Wednesday, June 19, 2019

"It Had Details of a Considerable and Baffling Interest"

EDITOR ELLERY QUEEN asserts in his introduction to the following story that it deals with "the one and only 'tec topic that is, with a capital letter, Unmentionable—especially in the sanctum sanctorum of EQMM . . ."

"The Episode of the Sinister Inventor."
(Note: Also sometimes referred to as "The Episode 
of the Sinister Invention.")
By C. Daly King (1895-1963).
First appearance: Ellery Queen's Mystery Magazine, 
December 1946.
Reprinted in EQMM (Australia), August 1948.
Collected in The Complete Curious Mr. Tarrant (2003).
Short story (14 pages).
Online at (HERE).

     "The matter has been merely the impersonal one of drawing the required deductions and following them to their only logical conclusion."

A Sherlock Holmes rival in more ways than one . . .

~ Jerry:

  "I am thus in no mood to deal with Tarrant punctiliously and I propose to inform the public of his somewhat toplofty attitude in the matter of the inventor's sinister story."
~ Josephine Studd:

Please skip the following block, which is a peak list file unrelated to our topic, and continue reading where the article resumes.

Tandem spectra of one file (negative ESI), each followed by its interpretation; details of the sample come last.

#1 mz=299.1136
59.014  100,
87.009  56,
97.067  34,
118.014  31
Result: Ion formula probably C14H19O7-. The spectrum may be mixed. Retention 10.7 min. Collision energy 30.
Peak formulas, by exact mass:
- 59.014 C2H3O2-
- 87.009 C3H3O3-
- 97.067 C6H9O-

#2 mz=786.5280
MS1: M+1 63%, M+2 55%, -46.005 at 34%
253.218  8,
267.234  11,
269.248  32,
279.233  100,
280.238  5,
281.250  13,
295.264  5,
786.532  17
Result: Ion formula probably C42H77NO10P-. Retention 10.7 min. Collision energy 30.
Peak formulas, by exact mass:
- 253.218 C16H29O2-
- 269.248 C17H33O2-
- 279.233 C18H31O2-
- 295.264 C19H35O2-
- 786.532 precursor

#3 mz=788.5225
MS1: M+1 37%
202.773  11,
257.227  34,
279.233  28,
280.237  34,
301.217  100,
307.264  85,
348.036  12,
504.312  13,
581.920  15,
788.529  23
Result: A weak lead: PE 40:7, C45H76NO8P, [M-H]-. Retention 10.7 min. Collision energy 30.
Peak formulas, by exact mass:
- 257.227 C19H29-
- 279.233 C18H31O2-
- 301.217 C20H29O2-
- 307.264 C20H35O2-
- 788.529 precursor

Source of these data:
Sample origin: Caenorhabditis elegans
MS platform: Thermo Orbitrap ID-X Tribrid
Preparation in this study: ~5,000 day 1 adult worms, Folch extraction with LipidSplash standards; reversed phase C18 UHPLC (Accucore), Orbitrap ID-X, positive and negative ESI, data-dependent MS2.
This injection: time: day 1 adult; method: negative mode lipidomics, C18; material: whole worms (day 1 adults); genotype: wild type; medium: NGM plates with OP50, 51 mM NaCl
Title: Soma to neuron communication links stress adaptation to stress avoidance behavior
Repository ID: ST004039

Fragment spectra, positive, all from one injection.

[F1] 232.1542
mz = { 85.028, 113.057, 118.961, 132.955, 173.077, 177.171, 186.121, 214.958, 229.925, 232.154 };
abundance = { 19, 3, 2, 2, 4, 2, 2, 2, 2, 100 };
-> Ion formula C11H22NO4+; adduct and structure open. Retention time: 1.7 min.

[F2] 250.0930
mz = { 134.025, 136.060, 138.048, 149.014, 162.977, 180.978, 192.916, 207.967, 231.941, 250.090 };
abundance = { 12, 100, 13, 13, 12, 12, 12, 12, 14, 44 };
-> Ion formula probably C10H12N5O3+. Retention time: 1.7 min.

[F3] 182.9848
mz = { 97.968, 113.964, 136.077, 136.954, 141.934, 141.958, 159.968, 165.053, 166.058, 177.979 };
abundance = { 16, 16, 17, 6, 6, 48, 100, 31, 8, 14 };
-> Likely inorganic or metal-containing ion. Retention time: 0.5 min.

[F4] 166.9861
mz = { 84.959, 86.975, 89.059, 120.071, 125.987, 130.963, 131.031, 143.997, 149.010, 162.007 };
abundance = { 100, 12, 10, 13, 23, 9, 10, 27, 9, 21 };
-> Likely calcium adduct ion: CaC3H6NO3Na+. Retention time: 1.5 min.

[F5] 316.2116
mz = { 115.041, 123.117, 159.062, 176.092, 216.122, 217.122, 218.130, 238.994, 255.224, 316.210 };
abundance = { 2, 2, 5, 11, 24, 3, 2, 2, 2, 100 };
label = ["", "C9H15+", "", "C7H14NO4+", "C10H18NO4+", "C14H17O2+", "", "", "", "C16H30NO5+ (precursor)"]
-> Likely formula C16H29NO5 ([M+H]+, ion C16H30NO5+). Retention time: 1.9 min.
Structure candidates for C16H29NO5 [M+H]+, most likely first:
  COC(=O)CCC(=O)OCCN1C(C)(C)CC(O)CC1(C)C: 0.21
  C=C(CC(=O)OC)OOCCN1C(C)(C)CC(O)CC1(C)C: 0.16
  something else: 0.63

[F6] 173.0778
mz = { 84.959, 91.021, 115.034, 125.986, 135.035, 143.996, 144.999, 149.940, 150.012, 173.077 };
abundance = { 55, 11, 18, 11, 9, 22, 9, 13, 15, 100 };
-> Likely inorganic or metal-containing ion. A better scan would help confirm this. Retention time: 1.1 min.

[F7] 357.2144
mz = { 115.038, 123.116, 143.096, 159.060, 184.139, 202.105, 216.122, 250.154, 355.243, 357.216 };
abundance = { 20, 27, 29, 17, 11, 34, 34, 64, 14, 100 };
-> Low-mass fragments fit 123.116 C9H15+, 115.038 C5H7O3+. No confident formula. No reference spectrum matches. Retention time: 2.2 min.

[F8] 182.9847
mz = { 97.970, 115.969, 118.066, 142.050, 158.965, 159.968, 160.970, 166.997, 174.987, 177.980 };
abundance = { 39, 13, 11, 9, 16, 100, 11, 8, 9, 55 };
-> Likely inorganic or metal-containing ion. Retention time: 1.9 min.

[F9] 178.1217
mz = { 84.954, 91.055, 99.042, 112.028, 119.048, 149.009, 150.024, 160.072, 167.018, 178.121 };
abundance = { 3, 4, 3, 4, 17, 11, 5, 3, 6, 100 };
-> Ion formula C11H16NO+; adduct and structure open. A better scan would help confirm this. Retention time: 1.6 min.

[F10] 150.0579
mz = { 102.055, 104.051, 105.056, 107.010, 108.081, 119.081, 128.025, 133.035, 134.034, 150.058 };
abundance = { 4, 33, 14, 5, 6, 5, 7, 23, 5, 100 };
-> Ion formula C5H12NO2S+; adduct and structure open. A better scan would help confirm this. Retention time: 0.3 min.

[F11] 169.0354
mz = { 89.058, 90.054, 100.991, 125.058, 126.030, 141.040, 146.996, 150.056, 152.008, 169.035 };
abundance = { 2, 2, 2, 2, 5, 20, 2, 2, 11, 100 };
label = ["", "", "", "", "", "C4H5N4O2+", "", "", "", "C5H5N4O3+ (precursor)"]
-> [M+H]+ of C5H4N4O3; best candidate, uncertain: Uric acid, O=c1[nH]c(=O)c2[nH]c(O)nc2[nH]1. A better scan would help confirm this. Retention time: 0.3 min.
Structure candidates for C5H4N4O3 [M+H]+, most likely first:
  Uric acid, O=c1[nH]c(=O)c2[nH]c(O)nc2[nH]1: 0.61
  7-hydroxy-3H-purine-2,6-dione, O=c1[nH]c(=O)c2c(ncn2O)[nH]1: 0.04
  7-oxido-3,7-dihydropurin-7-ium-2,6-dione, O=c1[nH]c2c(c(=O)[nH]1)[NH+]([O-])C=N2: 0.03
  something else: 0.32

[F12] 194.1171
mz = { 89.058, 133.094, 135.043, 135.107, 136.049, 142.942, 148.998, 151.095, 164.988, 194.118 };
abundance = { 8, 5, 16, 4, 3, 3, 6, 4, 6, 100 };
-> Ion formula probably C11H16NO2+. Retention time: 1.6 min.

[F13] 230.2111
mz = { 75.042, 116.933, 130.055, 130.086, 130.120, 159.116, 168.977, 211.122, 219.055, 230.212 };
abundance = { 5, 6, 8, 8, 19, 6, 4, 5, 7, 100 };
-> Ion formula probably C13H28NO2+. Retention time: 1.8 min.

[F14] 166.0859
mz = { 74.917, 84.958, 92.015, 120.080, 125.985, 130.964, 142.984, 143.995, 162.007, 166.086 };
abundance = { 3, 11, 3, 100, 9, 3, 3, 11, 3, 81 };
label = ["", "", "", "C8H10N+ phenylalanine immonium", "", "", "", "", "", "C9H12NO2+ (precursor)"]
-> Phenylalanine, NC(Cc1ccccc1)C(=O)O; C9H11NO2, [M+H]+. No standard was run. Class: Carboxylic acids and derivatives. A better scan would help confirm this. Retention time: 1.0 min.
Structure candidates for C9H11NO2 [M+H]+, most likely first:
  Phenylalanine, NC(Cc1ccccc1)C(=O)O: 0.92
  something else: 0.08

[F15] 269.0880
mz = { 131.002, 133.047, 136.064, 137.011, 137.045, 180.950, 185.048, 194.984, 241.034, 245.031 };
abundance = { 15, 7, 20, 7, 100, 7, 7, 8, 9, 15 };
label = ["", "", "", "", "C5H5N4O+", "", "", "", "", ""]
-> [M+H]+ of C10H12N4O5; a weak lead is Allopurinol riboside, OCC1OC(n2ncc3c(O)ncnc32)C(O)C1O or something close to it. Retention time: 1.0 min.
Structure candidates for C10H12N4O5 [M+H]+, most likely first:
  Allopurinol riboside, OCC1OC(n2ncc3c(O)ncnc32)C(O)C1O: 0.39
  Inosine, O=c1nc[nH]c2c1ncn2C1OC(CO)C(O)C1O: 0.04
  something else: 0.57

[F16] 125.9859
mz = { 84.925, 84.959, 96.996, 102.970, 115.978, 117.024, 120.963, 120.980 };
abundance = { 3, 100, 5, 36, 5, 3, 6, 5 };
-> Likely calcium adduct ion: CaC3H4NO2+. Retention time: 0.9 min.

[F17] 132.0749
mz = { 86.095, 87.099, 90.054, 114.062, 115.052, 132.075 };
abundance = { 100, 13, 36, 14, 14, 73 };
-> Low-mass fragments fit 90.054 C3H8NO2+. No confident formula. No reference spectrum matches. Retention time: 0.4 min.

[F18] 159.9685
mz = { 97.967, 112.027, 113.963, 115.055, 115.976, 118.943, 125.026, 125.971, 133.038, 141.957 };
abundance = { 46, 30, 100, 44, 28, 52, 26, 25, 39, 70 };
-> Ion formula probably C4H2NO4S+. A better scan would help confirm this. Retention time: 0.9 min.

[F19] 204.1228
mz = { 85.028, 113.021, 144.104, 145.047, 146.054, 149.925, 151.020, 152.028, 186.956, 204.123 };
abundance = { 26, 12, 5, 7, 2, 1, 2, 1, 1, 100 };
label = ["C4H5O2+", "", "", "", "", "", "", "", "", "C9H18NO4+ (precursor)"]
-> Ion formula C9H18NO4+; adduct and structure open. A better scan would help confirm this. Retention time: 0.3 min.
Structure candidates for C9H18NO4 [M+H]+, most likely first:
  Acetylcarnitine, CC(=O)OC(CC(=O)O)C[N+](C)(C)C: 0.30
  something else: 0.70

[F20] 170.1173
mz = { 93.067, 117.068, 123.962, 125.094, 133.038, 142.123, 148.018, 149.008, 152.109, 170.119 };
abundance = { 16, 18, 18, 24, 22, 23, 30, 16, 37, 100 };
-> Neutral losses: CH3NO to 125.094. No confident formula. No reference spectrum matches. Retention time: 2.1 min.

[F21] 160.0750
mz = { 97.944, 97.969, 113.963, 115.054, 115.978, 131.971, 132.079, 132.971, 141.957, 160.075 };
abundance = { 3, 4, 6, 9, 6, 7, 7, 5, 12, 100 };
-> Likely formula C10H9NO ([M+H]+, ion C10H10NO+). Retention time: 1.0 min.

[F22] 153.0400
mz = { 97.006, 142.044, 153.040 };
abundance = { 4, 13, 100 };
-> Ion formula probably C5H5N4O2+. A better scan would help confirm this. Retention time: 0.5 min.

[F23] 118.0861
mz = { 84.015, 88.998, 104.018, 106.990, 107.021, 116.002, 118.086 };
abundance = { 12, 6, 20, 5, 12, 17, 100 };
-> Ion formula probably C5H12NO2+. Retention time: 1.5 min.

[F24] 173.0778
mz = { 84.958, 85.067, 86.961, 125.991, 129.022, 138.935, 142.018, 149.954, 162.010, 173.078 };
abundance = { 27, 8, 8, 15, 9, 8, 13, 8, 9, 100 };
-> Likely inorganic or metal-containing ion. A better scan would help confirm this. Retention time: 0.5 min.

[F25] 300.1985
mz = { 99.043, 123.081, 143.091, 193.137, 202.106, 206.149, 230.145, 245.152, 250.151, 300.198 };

"She was shot through the stomach and left to die alone in an empty house."
~ James Templeton Rowrer:
  "It was in his house that the woman was killed . . ."
~ Inspector Peake:
  ". . . it appears that we are entirely unable to break down his alibi . . ."

~ Trevis Tarrant:
  "I suppose there is a large excavation to one side of the Rowrer house?"

- We have dealt with Charles Daly King, Ph.D., several times before (HERE, HERE, and HERE); also consult Mystery*File (HERE), Vintage Pop Fictions (HERE), and Michael Grost's Guide (HERE), the last of which we quote in relation to today's story:

   ". . . the main interest here is some of Tarrant's use of deductive reasoning 
. . . [which shows him] functioning as an armchair detective . . . The hall 
where the murder takes place . . . [is] made the center of logical deduction."

The bottom line:
   "Good afternoon. I'm Sherlock Holmes, this is my friend and colleague, Dr. Watson. You may speak freely in front of him, as he rarely understands a word."

   — Holmes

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